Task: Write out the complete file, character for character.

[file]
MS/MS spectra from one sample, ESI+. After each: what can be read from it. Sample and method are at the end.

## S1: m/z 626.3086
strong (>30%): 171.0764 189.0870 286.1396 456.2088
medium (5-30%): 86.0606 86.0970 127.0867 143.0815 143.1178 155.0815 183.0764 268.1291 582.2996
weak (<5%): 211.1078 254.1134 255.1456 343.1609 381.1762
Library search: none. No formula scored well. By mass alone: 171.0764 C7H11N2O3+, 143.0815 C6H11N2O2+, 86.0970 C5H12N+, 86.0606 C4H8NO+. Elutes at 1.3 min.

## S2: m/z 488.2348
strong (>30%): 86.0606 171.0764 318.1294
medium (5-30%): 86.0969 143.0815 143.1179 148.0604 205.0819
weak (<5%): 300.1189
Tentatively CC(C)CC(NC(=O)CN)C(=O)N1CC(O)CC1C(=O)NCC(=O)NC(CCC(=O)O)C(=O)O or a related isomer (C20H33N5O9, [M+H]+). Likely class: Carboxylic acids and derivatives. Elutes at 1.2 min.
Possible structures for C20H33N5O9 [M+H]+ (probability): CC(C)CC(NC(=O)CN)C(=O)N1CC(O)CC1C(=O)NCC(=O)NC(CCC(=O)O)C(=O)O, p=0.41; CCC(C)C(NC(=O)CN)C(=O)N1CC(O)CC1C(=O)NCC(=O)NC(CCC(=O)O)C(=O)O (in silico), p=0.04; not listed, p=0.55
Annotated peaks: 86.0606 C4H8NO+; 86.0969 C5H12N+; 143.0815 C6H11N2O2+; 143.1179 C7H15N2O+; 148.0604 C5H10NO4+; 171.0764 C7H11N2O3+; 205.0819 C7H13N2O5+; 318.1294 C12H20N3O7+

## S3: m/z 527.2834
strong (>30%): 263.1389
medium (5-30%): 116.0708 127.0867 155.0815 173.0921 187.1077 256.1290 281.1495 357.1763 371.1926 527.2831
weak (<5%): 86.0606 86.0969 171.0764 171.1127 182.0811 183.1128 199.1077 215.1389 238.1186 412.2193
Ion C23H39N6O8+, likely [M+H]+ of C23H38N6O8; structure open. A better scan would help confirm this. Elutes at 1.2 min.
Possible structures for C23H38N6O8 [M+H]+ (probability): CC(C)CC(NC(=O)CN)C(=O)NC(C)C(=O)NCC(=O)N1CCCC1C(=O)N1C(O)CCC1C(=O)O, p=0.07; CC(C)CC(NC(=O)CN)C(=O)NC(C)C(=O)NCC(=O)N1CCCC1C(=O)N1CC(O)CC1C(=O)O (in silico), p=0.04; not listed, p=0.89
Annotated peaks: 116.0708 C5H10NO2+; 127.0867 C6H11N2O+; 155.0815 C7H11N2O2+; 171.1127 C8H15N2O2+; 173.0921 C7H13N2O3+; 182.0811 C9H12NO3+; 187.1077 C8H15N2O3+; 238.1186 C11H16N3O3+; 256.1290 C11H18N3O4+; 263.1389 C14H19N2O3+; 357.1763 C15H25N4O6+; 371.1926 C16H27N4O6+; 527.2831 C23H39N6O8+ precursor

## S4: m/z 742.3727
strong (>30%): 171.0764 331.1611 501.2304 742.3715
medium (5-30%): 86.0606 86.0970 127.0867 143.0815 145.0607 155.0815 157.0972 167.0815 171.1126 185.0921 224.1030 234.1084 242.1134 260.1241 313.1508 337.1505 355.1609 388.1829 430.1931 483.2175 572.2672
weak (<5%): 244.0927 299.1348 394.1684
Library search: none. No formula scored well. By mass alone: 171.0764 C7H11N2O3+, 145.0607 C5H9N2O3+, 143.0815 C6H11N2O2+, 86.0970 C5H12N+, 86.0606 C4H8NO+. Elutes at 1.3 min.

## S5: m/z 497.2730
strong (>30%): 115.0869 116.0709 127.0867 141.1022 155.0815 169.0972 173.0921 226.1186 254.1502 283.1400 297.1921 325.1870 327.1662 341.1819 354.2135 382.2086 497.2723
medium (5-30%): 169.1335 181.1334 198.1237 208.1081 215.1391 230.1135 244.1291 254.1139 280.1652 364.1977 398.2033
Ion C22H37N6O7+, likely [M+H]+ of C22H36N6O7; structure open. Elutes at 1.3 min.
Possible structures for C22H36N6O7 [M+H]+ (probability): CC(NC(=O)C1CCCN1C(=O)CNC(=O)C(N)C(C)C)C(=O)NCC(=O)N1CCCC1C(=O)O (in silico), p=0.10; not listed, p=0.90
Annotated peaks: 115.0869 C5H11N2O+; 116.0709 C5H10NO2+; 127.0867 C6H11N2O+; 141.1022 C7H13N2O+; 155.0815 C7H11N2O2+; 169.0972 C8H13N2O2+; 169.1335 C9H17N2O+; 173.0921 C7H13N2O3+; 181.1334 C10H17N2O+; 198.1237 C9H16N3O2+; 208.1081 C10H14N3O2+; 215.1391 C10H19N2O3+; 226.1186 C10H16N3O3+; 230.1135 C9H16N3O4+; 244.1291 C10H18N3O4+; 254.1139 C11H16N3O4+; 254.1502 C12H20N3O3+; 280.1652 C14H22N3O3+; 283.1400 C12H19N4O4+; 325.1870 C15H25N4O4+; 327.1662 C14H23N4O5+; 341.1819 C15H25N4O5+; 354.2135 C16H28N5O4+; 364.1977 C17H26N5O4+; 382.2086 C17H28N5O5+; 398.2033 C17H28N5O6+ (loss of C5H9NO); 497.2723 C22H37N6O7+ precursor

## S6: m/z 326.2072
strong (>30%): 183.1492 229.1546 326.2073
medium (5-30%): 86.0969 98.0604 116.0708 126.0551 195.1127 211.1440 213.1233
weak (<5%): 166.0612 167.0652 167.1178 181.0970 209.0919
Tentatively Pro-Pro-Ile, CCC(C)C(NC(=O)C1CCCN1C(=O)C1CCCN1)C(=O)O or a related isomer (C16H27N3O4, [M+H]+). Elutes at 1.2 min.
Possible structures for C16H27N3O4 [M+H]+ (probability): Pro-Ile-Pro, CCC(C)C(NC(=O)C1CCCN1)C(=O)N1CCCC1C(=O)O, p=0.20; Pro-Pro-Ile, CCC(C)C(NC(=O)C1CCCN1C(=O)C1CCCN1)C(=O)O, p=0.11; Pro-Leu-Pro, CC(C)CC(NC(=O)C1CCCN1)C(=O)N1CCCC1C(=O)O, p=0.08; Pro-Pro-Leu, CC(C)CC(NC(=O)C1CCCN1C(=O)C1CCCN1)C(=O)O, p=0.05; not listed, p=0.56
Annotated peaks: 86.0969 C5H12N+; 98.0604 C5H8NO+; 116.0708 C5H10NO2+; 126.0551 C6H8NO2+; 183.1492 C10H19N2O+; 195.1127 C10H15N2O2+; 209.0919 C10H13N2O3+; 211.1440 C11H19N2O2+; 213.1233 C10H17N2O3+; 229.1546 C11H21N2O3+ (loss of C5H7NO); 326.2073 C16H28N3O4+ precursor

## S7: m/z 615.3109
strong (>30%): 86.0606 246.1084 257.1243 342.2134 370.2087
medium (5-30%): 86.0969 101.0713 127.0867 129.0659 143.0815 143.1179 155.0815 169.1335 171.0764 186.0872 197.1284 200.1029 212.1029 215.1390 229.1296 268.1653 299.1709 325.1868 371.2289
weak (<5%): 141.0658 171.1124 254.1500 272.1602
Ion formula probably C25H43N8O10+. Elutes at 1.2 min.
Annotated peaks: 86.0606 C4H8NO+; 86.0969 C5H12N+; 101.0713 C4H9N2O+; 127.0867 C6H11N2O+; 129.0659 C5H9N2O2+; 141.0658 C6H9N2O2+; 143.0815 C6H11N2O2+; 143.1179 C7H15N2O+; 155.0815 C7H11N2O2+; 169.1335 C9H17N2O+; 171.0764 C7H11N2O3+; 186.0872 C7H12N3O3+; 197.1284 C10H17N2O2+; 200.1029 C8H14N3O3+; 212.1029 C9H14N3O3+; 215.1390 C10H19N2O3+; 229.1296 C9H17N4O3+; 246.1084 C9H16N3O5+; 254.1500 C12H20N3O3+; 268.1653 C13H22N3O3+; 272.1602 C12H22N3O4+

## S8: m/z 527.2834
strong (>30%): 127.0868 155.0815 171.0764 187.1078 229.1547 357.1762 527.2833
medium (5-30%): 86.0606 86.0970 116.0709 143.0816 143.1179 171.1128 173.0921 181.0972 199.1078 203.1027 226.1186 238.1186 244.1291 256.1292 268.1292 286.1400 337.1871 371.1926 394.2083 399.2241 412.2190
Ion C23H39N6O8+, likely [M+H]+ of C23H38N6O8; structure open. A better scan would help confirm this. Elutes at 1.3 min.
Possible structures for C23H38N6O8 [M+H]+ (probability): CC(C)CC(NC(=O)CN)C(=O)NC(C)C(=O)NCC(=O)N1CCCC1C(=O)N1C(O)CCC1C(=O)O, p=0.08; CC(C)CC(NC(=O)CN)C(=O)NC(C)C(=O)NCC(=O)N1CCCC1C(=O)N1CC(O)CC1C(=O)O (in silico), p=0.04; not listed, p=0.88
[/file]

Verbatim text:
MS/MS spectra from one sample, ESI+. After each: what can be read from it. Sample and method are at the end.

## S1: m/z 626.3086
strong (>30%): 171.0764 189.0870 286.1396 456.2088
medium (5-30%): 86.0606 86.0970 127.0867 143.0815 143.1178 155.0815 183.0764 268.1291 582.2996
weak (<5%): 211.1078 254.1134 255.1456 343.1609 381.1762
Library search: none. No formula scored well. By mass alone: 171.0764 C7H11N2O3+, 143.0815 C6H11N2O2+, 86.0970 C5H12N+, 86.0606 C4H8NO+. Elutes at 1.3 min.

## S2: m/z 488.2348
strong (>30%): 86.0606 171.0764 318.1294
medium (5-30%): 86.0969 143.0815 143.1179 148.0604 205.0819
weak (<5%): 300.1189
Tentatively CC(C)CC(NC(=O)CN)C(=O)N1CC(O)CC1C(=O)NCC(=O)NC(CCC(=O)O)C(=O)O or a related isomer (C20H33N5O9, [M+H]+). Likely class: Carboxylic acids and derivatives. Elutes at 1.2 min.
Possible structures for C20H33N5O9 [M+H]+ (probability): CC(C)CC(NC(=O)CN)C(=O)N1CC(O)CC1C(=O)NCC(=O)NC(CCC(=O)O)C(=O)O, p=0.41; CCC(C)C(NC(=O)CN)C(=O)N1CC(O)CC1C(=O)NCC(=O)NC(CCC(=O)O)C(=O)O (in silico), p=0.04; not listed, p=0.55
Annotated peaks: 86.0606 C4H8NO+; 86.0969 C5H12N+; 143.0815 C6H11N2O2+; 143.1179 C7H15N2O+; 148.0604 C5H10NO4+; 171.0764 C7H11N2O3+; 205.0819 C7H13N2O5+; 318.1294 C12H20N3O7+

## S3: m/z 527.2834
strong (>30%): 263.1389
medium (5-30%): 116.0708 127.0867 155.0815 173.0921 187.1077 256.1290 281.1495 357.1763 371.1926 527.2831
weak (<5%): 86.0606 86.0969 171.0764 171.1127 182.0811 183.1128 199.1077 215.1389 238.1186 412.2193
Ion C23H39N6O8+, likely [M+H]+ of C23H38N6O8; structure open. A better scan would help confirm this. Elutes at 1.2 min.
Possible structures for C23H38N6O8 [M+H]+ (probability): CC(C)CC(NC(=O)CN)C(=O)NC(C)C(=O)NCC(=O)N1CCCC1C(=O)N1C(O)CCC1C(=O)O, p=0.07; CC(C)CC(NC(=O)CN)C(=O)NC(C)C(=O)NCC(=O)N1CCCC1C(=O)N1CC(O)CC1C(=O)O (in silico), p=0.04; not listed, p=0.89
Annotated peaks: 116.0708 C5H10NO2+; 127.0867 C6H11N2O+; 155.0815 C7H11N2O2+; 171.1127 C8H15N2O2+; 173.0921 C7H13N2O3+; 182.0811 C9H12NO3+; 187.1077 C8H15N2O3+; 238.1186 C11H16N3O3+; 256.1290 C11H18N3O4+; 263.1389 C14H19N2O3+; 357.1763 C15H25N4O6+; 371.1926 C16H27N4O6+; 527.2831 C23H39N6O8+ precursor

## S4: m/z 742.3727
strong (>30%): 171.0764 331.1611 501.2304 742.3715
medium (5-30%): 86.0606 86.0970 127.0867 143.0815 145.0607 155.0815 157.0972 167.0815 171.1126 185.0921 224.1030 234.1084 242.1134 260.1241 313.1508 337.1505 355.1609 388.1829 430.1931 483.2175 572.2672
weak (<5%): 244.0927 299.1348 394.1684
Library search: none. No formula scored well. By mass alone: 171.0764 C7H11N2O3+, 145.0607 C5H9N2O3+, 143.0815 C6H11N2O2+, 86.0970 C5H12N+, 86.0606 C4H8NO+. Elutes at 1.3 min.

## S5: m/z 497.2730
strong (>30%): 115.0869 116.0709 127.0867 141.1022 155.0815 169.0972 173.0921 226.1186 254.1502 283.1400 297.1921 325.1870 327.1662 341.1819 354.2135 382.2086 497.2723
medium (5-30%): 169.1335 181.1334 198.1237 208.1081 215.1391 230.1135 244.1291 254.1139 280.1652 364.1977 398.2033
Ion C22H37N6O7+, likely [M+H]+ of C22H36N6O7; structure open. Elutes at 1.3 min.
Possible structures for C22H36N6O7 [M+H]+ (probability): CC(NC(=O)C1CCCN1C(=O)CNC(=O)C(N)C(C)C)C(=O)NCC(=O)N1CCCC1C(=O)O (in silico), p=0.10; not listed, p=0.90
Annotated peaks: 115.0869 C5H11N2O+; 116.0709 C5H10NO2+; 127.0867 C6H11N2O+; 141.1022 C7H13N2O+; 155.0815 C7H11N2O2+; 169.0972 C8H13N2O2+; 169.1335 C9H17N2O+; 173.0921 C7H13N2O3+; 181.1334 C10H17N2O+; 198.1237 C9H16N3O2+; 208.1081 C10H14N3O2+; 215.1391 C10H19N2O3+; 226.1186 C10H16N3O3+; 230.1135 C9H16N3O4+; 244.1291 C10H18N3O4+; 254.1139 C11H16N3O4+; 254.1502 C12H20N3O3+; 280.1652 C14H22N3O3+; 283.1400 C12H19N4O4+; 325.1870 C15H25N4O4+; 327.1662 C14H23N4O5+; 341.1819 C15H25N4O5+; 354.2135 C16H28N5O4+; 364.1977 C17H26N5O4+; 382.2086 C17H28N5O5+; 398.2033 C17H28N5O6+ (loss of C5H9NO); 497.2723 C22H37N6O7+ precursor

## S6: m/z 326.2072
strong (>30%): 183.1492 229.1546 326.2073
medium (5-30%): 86.0969 98.0604 116.0708 126.0551 195.1127 211.1440 213.1233
weak (<5%): 166.0612 167.0652 167.1178 181.0970 209.0919
Tentatively Pro-Pro-Ile, CCC(C)C(NC(=O)C1CCCN1C(=O)C1CCCN1)C(=O)O or a related isomer (C16H27N3O4, [M+H]+). Elutes at 1.2 min.
Possible structures for C16H27N3O4 [M+H]+ (probability): Pro-Ile-Pro, CCC(C)C(NC(=O)C1CCCN1)C(=O)N1CCCC1C(=O)O, p=0.20; Pro-Pro-Ile, CCC(C)C(NC(=O)C1CCCN1C(=O)C1CCCN1)C(=O)O, p=0.11; Pro-Leu-Pro, CC(C)CC(NC(=O)C1CCCN1)C(=O)N1CCCC1C(=O)O, p=0.08; Pro-Pro-Leu, CC(C)CC(NC(=O)C1CCCN1C(=O)C1CCCN1)C(=O)O, p=0.05; not listed, p=0.56
Annotated peaks: 86.0969 C5H12N+; 98.0604 C5H8NO+; 116.0708 C5H10NO2+; 126.0551 C6H8NO2+; 183.1492 C10H19N2O+; 195.1127 C10H15N2O2+; 209.0919 C10H13N2O3+; 211.1440 C11H19N2O2+; 213.1233 C10H17N2O3+; 229.1546 C11H21N2O3+ (loss of C5H7NO); 326.2073 C16H28N3O4+ precursor

## S7: m/z 615.3109
strong (>30%): 86.0606 246.1084 257.1243 342.2134 370.2087
medium (5-30%): 86.0969 101.0713 127.0867 129.0659 143.0815 143.1179 155.0815 169.1335 171.0764 186.0872 197.1284 200.1029 212.1029 215.1390 229.1296 268.1653 299.1709 325.1868 371.2289
weak (<5%): 141.0658 171.1124 254.1500 272.1602
Ion formula probably C25H43N8O10+. Elutes at 1.2 min.
Annotated peaks: 86.0606 C4H8NO+; 86.0969 C5H12N+; 101.0713 C4H9N2O+; 127.0867 C6H11N2O+; 129.0659 C5H9N2O2+; 141.0658 C6H9N2O2+; 143.0815 C6H11N2O2+; 143.1179 C7H15N2O+; 155.0815 C7H11N2O2+; 169.1335 C9H17N2O+; 171.0764 C7H11N2O3+; 186.0872 C7H12N3O3+; 197.1284 C10H17N2O2+; 200.1029 C8H14N3O3+; 212.1029 C9H14N3O3+; 215.1390 C10H19N2O3+; 229.1296 C9H17N4O3+; 246.1084 C9H16N3O5+; 254.1500 C12H20N3O3+; 268.1653 C13H22N3O3+; 272.1602 C12H22N3O4+

## S8: m/z 527.2834
strong (>30%): 127.0868 155.0815 171.0764 187.1078 229.1547 357.1762 527.2833
medium (5-30%): 86.0606 86.0970 116.0709 143.0816 143.1179 171.1128 173.0921 181.0972 199.1078 203.1027 226.1186 238.1186 244.1291 256.1292 268.1292 286.1400 337.1871 371.1926 394.2083 399.2241 412.2190
Ion C23H39N6O8+, likely [M+H]+ of C23H38N6O8; structure open. A better scan would help confirm this. Elutes at 1.3 min.
Possible structures for C23H38N6O8 [M+H]+ (probability): CC(C)CC(NC(=O)CN)C(=O)NC(C)C(=O)NCC(=O)N1CCCC1C(=O)N1C(O)CCC1C(=O)O, p=0.08; CC(C)CC(NC(=O)CN)C(=O)NC(C)C(=O)NCC(=O)N1CCCC1C(=O)N1CC(O)CC1C(=O)O (in silico), p=0.04; not listed, p=0.88